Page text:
Hollywood Goes To College
It is the style that will not die. The Ivy Look – a hybrid of donnish, tweedy English tailoring; the sharp, slim-fit, post-war Italian silhouette and soft, casual American proto-sportswear – was pioneered, as its name suggests, on the leafier university campuses of America’s northeast in the Fifties, before sweeping first the US and then international menswear.
It’s the gone-away-to-college elder brother of prep, the across-the-pond cousin of mod and the forefather of countless subsequent youth trends. What’s more, it’s as relevant today as ever and almost as widespread, with at least one crucial difference, as revealed in a handsome photo book, Hollywood and the Ivy Look, by Tony Nourmand and Graham Marsh. Today’s most recognizable young American movie actors – with a few notable exceptions, a tip of the hat here to Ryan Gosling – are disappointingly underdressed, downplaying their celebrity in scruffy, shapeless street-wear. But there was a time when the screen industry’s big names were at the forefront of sartorial innovation, never more than in their embrace of Ivy
What is the Ivy Look? It’s corduroy, khakis and tennis shoes. It’s tweed, tartan and cordovan loafers. It’s jazz cigarettes, button-down collars, desert boots. It’s duffel coats, polo shirts, Madras shorts. It’s JFK, tortoiseshell and the Nouvelle Vague. It’s white socks, fishing rods, polo necks. It’s Studebakers, Sperry Top-Siders and Steve McQueen – forever the epitome of mid-20th century American style; effortlessly laid-back but unerringly precise.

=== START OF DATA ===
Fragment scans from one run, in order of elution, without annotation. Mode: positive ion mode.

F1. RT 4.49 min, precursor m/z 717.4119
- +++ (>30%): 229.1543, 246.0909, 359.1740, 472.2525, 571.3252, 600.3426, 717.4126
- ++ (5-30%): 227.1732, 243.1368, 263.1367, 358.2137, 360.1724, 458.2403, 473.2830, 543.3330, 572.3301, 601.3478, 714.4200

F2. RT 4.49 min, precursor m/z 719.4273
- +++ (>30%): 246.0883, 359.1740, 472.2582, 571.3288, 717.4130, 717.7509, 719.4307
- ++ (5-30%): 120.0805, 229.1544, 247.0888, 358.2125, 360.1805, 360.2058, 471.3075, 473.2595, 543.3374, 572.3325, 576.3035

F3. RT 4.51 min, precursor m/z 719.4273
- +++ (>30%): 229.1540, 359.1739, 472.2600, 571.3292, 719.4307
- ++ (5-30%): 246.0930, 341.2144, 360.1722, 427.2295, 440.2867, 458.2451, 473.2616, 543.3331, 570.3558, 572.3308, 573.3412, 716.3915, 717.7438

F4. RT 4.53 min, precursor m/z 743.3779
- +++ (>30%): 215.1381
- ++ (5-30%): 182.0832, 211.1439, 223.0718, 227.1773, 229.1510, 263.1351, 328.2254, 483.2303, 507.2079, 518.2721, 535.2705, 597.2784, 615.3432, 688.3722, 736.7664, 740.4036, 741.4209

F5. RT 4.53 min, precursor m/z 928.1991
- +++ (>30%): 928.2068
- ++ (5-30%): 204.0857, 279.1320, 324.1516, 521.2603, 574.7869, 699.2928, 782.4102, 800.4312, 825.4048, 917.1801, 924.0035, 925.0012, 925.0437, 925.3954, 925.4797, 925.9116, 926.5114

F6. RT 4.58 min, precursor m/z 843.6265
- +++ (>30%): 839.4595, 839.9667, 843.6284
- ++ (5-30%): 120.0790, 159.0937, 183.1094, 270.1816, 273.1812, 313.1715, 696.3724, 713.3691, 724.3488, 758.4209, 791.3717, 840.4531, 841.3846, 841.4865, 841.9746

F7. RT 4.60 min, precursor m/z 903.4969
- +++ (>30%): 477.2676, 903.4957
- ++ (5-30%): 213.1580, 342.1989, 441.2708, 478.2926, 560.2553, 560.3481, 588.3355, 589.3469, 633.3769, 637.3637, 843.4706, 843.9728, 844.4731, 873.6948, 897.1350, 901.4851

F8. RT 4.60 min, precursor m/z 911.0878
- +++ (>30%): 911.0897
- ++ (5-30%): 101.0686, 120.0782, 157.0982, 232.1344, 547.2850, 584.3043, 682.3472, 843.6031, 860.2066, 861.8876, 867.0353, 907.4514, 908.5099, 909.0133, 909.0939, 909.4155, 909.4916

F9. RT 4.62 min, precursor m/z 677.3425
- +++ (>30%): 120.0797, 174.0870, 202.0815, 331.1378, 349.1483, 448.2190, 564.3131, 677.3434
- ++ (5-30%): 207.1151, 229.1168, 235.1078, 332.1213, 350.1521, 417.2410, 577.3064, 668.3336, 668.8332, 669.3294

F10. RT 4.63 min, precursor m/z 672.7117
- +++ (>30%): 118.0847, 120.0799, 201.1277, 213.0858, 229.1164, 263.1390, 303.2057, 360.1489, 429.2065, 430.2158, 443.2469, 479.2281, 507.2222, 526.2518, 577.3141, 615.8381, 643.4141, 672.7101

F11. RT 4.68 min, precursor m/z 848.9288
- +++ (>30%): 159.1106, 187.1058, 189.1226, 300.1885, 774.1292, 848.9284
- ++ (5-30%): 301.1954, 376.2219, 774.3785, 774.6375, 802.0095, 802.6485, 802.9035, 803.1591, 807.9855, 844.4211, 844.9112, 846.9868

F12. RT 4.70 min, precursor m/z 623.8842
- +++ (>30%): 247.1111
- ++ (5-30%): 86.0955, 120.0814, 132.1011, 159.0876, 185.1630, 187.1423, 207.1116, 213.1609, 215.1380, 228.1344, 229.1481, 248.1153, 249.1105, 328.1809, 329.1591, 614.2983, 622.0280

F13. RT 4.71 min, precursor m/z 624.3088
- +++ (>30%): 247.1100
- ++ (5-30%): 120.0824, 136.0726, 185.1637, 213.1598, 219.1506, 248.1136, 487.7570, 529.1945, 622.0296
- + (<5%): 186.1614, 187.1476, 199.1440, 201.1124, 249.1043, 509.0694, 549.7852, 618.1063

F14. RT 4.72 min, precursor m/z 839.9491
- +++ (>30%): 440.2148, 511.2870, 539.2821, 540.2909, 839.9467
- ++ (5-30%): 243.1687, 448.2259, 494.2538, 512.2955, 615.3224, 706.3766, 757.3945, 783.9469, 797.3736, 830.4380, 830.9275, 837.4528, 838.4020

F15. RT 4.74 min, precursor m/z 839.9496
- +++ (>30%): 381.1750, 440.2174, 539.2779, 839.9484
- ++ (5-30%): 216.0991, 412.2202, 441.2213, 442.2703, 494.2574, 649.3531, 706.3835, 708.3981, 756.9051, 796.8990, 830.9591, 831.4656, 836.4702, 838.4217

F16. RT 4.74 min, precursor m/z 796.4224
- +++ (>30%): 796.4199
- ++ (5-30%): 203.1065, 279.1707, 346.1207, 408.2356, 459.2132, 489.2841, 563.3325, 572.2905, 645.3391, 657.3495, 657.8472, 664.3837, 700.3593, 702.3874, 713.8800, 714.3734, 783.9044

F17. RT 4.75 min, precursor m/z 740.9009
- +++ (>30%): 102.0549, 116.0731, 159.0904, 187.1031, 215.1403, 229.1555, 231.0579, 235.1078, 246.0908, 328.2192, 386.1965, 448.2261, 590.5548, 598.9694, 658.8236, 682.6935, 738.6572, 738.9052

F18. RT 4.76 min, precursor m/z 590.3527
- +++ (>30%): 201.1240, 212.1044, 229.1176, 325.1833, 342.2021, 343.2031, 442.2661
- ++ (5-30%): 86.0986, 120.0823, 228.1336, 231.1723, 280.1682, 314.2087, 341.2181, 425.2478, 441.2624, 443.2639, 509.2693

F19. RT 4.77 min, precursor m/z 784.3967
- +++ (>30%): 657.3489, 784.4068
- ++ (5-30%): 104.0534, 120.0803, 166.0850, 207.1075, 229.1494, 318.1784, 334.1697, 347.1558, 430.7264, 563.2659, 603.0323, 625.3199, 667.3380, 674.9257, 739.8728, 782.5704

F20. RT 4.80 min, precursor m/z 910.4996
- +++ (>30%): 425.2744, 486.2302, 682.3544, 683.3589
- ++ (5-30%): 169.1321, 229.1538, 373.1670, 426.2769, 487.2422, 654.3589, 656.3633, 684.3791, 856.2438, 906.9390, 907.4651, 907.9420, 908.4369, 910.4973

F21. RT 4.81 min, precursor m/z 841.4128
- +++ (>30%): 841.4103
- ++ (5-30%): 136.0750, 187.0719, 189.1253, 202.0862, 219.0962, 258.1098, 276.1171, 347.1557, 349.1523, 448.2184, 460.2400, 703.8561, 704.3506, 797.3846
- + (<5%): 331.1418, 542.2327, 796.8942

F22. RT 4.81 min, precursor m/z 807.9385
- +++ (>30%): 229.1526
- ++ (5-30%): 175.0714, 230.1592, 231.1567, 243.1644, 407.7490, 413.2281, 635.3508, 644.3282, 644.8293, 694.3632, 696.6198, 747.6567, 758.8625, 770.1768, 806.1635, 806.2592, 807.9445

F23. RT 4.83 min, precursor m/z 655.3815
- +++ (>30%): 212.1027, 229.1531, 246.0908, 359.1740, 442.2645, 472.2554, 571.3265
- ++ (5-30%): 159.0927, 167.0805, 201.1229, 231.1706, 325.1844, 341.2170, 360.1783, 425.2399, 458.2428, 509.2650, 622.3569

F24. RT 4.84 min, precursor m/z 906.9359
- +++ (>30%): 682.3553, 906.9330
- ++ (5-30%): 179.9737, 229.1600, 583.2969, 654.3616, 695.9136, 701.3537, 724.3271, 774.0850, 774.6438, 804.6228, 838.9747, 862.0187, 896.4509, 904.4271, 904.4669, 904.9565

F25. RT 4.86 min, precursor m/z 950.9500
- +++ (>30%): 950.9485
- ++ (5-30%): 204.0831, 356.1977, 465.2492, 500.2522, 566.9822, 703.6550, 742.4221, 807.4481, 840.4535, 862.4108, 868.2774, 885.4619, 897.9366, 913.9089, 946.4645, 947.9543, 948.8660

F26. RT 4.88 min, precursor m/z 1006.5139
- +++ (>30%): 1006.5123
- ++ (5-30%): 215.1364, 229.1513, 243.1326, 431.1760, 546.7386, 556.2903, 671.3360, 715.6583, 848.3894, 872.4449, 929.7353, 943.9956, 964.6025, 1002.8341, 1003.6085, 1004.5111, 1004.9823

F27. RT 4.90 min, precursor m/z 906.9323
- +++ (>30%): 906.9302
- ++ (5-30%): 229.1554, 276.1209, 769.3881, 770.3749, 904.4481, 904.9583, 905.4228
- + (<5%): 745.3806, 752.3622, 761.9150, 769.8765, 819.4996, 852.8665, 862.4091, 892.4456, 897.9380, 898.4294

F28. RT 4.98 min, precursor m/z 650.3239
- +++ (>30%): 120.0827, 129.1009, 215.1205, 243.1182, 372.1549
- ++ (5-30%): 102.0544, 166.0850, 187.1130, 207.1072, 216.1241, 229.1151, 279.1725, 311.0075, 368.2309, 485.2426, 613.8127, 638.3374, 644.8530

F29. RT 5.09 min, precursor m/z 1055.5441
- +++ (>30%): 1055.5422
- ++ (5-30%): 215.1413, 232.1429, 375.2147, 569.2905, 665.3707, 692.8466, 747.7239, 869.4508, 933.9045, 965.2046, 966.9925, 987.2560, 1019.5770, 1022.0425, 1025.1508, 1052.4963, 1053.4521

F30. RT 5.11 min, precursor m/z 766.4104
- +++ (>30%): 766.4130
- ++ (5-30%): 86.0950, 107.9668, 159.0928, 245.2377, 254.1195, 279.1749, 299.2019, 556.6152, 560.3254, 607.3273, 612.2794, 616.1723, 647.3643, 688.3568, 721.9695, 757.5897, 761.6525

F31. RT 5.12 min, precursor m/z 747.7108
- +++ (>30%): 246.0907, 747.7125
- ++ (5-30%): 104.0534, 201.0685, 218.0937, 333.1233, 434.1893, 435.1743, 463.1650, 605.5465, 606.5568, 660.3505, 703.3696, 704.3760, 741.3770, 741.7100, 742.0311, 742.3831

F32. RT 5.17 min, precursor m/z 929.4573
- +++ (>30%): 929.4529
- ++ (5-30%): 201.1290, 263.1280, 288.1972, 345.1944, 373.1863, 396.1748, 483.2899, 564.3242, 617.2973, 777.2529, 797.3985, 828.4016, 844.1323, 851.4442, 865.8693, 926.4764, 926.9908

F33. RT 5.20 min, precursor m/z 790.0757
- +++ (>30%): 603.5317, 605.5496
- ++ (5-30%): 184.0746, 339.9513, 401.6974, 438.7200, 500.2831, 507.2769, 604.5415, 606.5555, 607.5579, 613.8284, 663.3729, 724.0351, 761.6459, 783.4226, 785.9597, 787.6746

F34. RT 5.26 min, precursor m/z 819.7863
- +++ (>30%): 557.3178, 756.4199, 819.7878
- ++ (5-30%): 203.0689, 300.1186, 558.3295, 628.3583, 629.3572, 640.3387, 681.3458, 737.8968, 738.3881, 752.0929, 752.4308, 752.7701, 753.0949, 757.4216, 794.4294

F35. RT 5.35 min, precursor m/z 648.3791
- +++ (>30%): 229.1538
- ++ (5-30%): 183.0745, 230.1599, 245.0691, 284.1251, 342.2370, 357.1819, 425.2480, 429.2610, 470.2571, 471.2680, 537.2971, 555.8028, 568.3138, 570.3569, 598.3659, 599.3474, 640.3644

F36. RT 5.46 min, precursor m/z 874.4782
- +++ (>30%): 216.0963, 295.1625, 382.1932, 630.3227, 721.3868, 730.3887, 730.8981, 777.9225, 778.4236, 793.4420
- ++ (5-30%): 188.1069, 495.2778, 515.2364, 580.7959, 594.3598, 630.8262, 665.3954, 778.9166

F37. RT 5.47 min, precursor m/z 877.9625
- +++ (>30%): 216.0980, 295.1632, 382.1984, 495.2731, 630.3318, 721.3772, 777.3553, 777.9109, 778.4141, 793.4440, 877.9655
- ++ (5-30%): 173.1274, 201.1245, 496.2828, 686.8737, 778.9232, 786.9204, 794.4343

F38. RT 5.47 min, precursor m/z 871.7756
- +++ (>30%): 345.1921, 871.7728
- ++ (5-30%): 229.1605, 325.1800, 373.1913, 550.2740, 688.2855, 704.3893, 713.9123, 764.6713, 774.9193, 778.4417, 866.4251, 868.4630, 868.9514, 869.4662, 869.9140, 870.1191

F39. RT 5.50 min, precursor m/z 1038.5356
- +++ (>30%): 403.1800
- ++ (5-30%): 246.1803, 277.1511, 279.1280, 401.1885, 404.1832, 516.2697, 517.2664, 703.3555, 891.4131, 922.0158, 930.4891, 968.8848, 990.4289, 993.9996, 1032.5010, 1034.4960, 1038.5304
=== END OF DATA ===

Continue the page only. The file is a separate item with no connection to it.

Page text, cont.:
But, as Nourmand and Marsh demonstrate, it’s not just McQueen who exemplified the Ivy Look. Young bucks Paul Newman, Robert Redford, Anthony Perkins, Dustin Hoffman, Warren Beatty et al embodied the new mood of confident Fifties Americana, on set and off. At the same time older, more established stars like Gregory Peck, Henry Fonda and even Clark Gable towards the end of his life, cottoned on to casual. And directors as diverse as Billy Wilder and John Cassavetes were devotees. The key Ivy movies are, among others, Psycho, The Graduate, Barefoot in the Park and Bullitt.
Of course, by the end of the Sixties, the Ivy Look seemed as square as a soda jerk. The era of the longhair had arrived. Easy Rider was the cinematic style touchstone. Actors dressed like hippies and punks. So did hippies and punks,.
Ivy went underground, with only the occasional furtive reappearance – Woody Allen’s Annie Hall (1977) – until the Eighties, when it once again became the middle-class college kid’s costume of choice. Think new wave, the Brat Pack and early yuppies.
Now, of course, Ivy’s everywhere you look, from Shoreditch and Williamsburg hipsters to Toyko trendies and the Paris and Milan catwalks. Right now, you can see its influence on collections from Louis Vuitton, Acne, Bally and Hermès – where the suede Harrington jacket came out on top as the key item for spring – not to mention the smattering of seersucker jackets and smartly tailored chinos from masters of prep Tommy Hilfiger and Ralph Lauren.
Time, then, to break out the boat shoes, button down that collar, drape a cashmere sweater over your shoulders and take a tip or two from Hollywood’s finest.